In its response to the Environment Audit Committee's inquiry on microplastic pollution, the Government has announced that the Chief Medical Officer will review the impact on human health of microplastic pollution
Chief Medical Officer to investigate impact of microplastics on human health
The Chair of the Environmental Audit Committee, Mary Creagh MP, said:
"It's welcome news that the Chief Medical Officer will investigate the impact of microplastics on human health. Our inquiry recommended more research in this area – as microplastics are found frequently in sea food like shellfish and oysters.
We also welcome the fact that Defra will shortly be publishing a report on the potential harm that microplastics can cause in the marine environment. We look forward to seeing the Government bring forward its formal consultation on its plan to ban microbeads by the end of the year."
The Environmental Audit Committee report on microplastics was published in August and led to the Government announcing a ban on plastic microbeads. In its response the Government has also said that it will:
- consult on its proposed ban on microbeads in cosmetics;
- gather evidence on the environmental impacts of microbeads found in other household products, such as domestic and industrial cleaning products;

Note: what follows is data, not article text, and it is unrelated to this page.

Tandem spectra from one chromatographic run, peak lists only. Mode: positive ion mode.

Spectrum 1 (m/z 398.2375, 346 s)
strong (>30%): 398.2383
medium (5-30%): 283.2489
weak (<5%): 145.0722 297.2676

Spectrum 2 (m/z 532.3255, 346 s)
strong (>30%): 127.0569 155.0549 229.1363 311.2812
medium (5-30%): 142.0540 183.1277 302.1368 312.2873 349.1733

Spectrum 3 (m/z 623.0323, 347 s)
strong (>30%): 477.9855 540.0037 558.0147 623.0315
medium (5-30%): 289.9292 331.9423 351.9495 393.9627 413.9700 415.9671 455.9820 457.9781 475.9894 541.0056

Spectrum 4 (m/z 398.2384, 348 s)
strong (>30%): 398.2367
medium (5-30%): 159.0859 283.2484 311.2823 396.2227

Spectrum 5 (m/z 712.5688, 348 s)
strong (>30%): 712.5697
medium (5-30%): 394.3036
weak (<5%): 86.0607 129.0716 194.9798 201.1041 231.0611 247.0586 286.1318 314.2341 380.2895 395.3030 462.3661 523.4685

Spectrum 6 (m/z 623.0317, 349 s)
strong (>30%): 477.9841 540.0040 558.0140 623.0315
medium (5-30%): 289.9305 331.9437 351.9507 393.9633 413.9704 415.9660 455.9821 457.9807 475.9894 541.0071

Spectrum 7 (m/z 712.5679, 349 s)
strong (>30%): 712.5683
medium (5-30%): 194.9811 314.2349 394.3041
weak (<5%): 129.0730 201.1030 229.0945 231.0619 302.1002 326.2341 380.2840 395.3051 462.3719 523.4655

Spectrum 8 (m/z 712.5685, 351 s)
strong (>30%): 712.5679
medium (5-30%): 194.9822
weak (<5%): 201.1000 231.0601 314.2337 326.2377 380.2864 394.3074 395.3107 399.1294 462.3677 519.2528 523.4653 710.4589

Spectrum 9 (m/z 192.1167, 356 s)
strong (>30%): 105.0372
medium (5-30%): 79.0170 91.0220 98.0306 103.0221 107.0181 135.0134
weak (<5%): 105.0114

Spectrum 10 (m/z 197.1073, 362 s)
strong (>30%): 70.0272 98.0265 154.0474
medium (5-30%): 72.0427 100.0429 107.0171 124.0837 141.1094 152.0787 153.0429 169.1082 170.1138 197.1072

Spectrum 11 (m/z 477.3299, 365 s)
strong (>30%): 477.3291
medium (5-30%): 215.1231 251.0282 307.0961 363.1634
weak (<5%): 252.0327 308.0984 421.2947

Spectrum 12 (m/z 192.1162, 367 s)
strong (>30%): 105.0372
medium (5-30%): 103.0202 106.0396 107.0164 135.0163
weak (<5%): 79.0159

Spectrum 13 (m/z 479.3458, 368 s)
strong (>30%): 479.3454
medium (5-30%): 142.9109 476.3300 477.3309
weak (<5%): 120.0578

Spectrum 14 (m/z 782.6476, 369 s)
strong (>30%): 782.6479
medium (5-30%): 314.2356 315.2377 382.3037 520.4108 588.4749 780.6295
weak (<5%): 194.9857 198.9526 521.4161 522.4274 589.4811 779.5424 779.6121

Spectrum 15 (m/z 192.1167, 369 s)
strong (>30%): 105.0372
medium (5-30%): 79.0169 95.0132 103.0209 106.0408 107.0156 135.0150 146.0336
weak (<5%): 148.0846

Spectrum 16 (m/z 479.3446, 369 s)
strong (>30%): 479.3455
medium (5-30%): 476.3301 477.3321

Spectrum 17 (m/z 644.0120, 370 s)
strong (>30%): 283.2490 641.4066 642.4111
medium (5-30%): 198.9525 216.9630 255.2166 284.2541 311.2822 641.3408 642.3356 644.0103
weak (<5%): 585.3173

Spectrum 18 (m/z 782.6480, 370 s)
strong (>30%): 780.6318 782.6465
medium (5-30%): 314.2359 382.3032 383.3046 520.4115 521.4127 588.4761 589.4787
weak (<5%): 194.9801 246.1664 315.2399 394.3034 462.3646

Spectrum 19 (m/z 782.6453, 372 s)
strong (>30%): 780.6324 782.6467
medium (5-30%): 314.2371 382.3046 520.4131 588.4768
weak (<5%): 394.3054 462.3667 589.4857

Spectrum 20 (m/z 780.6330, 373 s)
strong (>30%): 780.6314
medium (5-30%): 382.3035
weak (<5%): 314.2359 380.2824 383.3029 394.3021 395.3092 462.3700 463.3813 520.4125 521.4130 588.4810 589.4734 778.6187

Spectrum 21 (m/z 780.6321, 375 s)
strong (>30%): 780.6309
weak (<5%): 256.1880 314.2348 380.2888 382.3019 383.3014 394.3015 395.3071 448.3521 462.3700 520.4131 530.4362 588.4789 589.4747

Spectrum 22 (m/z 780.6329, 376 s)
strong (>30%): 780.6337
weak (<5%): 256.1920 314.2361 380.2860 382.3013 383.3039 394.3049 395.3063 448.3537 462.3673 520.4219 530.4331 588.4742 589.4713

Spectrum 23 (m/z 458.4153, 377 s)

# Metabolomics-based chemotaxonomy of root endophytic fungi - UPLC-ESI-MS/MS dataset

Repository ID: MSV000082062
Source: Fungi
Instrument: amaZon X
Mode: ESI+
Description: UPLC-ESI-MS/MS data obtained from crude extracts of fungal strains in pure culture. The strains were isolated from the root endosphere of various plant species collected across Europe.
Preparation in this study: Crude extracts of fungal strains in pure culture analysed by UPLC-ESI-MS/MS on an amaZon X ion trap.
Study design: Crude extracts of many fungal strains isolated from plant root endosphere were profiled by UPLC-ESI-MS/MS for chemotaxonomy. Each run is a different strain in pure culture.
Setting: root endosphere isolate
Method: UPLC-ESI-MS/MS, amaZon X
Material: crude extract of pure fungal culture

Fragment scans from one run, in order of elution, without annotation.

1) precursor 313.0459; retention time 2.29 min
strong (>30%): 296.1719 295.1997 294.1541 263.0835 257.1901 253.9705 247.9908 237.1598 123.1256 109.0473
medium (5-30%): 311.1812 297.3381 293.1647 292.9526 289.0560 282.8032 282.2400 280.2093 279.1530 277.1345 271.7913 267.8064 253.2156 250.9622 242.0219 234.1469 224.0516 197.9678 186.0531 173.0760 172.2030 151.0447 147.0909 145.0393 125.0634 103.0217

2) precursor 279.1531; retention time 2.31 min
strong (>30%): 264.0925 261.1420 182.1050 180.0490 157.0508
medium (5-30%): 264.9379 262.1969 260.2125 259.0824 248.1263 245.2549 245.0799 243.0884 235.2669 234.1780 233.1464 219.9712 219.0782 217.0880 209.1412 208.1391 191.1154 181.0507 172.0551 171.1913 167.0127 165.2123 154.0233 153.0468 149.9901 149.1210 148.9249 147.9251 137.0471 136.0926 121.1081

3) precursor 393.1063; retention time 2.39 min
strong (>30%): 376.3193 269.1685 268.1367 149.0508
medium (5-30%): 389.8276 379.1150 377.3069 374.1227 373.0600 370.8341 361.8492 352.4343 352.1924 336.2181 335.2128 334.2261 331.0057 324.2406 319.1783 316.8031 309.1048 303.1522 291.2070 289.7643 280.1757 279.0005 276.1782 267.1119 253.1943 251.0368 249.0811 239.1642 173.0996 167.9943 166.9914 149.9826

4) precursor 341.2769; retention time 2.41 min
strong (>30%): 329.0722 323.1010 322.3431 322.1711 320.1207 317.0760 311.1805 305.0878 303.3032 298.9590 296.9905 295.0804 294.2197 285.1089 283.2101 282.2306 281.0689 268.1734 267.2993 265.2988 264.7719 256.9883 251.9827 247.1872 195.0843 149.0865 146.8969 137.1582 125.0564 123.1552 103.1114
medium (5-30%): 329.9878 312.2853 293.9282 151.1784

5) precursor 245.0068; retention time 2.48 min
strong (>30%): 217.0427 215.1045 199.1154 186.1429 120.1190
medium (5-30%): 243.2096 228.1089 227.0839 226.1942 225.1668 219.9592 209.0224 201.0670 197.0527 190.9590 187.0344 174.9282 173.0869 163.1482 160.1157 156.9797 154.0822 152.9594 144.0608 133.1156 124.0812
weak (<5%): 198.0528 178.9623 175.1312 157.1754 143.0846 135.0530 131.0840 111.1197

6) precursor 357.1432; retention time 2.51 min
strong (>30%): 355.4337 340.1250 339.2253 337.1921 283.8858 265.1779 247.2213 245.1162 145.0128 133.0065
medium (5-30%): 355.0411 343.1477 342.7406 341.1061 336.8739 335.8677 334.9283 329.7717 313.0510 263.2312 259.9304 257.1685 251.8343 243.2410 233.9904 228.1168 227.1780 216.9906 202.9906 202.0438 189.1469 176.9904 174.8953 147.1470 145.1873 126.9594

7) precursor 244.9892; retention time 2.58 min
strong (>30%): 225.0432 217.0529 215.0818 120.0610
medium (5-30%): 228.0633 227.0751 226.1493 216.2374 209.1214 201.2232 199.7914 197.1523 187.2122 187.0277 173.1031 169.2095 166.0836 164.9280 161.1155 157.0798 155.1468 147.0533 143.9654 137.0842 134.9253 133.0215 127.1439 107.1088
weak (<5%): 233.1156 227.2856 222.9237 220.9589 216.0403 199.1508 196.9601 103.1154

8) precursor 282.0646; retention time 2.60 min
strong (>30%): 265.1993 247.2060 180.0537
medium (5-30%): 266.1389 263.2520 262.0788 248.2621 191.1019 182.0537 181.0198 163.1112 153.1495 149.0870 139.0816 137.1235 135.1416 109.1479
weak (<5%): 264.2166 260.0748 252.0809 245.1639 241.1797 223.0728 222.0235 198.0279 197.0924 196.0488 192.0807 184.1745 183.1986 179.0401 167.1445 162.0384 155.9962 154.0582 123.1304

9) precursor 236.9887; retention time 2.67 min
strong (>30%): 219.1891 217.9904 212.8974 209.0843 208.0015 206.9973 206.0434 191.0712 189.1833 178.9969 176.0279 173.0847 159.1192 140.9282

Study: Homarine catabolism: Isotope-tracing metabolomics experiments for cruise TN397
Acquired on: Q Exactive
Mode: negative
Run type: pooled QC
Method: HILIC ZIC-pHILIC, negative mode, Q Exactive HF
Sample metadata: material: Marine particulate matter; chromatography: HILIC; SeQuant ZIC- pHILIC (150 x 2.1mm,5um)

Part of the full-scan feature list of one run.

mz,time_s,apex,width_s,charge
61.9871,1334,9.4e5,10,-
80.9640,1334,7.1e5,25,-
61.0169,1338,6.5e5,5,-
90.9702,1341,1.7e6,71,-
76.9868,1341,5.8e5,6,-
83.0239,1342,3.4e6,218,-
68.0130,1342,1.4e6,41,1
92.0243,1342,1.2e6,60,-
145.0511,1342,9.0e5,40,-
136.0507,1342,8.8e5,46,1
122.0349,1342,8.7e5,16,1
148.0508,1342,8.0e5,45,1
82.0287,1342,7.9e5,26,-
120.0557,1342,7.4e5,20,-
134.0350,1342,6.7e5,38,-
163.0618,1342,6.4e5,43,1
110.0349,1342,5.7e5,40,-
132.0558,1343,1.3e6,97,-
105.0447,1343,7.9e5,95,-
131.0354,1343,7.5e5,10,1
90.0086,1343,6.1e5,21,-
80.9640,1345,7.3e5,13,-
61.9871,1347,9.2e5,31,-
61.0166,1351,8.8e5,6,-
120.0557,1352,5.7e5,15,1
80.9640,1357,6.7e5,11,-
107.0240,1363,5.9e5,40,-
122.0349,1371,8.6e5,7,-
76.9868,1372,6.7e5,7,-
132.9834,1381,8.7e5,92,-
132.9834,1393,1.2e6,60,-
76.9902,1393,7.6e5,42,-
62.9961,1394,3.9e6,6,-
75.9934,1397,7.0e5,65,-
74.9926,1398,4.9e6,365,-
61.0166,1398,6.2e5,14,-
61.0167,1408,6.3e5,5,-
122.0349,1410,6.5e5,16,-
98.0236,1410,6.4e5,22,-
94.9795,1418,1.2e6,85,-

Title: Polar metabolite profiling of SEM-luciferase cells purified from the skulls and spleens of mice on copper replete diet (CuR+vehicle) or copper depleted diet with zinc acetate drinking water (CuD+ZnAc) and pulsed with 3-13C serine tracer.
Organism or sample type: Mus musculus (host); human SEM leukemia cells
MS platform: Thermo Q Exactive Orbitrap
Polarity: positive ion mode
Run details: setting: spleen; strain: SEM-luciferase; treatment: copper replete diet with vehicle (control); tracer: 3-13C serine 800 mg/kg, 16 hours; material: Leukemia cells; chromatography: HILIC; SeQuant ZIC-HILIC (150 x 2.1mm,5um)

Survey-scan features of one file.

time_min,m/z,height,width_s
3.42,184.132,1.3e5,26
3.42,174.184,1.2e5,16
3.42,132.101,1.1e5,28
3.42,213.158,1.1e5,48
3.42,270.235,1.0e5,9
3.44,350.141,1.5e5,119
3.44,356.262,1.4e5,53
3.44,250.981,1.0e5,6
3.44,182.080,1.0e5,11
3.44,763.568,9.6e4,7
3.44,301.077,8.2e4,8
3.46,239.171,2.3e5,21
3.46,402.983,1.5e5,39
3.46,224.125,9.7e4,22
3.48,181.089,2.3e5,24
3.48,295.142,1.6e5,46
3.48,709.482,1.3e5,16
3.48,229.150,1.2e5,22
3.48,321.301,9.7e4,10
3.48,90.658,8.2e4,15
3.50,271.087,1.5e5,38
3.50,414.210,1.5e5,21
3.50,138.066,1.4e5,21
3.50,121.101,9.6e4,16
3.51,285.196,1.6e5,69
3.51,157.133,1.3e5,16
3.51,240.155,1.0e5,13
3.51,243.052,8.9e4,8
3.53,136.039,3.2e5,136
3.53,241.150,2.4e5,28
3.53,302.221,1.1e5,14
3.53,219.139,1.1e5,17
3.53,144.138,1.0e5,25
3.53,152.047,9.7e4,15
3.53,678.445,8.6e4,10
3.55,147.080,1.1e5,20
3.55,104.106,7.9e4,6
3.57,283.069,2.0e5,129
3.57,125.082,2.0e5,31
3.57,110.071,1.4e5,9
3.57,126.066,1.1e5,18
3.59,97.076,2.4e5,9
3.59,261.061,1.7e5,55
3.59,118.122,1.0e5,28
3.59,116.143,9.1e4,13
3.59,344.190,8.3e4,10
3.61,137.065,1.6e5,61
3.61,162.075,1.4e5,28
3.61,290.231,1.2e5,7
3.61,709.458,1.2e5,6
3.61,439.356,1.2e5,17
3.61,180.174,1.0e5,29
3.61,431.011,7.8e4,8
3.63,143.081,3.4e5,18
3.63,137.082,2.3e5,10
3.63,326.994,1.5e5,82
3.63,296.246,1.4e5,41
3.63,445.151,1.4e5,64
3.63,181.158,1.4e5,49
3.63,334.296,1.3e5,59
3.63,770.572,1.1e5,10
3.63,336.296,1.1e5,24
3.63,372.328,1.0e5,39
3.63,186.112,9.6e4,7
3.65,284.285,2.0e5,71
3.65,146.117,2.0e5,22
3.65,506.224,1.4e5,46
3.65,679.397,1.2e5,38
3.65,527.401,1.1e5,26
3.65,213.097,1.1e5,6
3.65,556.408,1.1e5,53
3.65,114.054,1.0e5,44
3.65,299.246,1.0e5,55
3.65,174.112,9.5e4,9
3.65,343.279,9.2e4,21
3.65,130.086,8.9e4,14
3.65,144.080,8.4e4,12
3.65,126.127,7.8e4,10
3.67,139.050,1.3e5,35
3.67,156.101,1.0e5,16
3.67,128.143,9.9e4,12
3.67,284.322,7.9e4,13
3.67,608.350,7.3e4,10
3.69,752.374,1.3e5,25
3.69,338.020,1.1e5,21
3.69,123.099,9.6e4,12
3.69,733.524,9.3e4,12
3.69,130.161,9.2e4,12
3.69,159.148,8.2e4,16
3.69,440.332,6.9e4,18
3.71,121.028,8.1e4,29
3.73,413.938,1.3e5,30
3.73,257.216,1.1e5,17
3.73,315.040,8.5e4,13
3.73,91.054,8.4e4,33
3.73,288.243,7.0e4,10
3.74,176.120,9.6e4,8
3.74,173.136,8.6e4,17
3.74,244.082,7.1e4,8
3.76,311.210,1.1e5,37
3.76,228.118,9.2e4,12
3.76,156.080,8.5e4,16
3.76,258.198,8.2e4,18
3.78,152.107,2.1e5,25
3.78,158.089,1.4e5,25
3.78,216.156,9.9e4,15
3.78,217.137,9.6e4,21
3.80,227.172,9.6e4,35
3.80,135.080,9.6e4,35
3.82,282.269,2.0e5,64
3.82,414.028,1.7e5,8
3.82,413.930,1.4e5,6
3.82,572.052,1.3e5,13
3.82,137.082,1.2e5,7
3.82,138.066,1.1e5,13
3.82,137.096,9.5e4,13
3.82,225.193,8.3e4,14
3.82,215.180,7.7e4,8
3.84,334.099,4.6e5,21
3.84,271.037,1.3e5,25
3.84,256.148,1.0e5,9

- look at what more can be done to tackle other sources of microplastics entering the marine environment.
Research on microplastics
The Government also highlights conclusions from new research funded by Defra, which it is soon to release which show that:
- Microplastics can cause physical harm to marine worms. They remain in the gut and are subjected to extensive digestion with no nutritional benefit, resulting in energetic cost.
- Microplastics can transfer along a simple food chain from a mussel to a crab. The crabs then release the microplastics back into the environment via defecation.
- Chemical additives in plastic may be of greater harm than the pollutants from seawater that stick to microplastics.
- Microplastics accumulate pollutants from seawater but this is dependent on the plastic involved and the pollutant. These pollutants can be released from microplastics into the guts of marine organisms.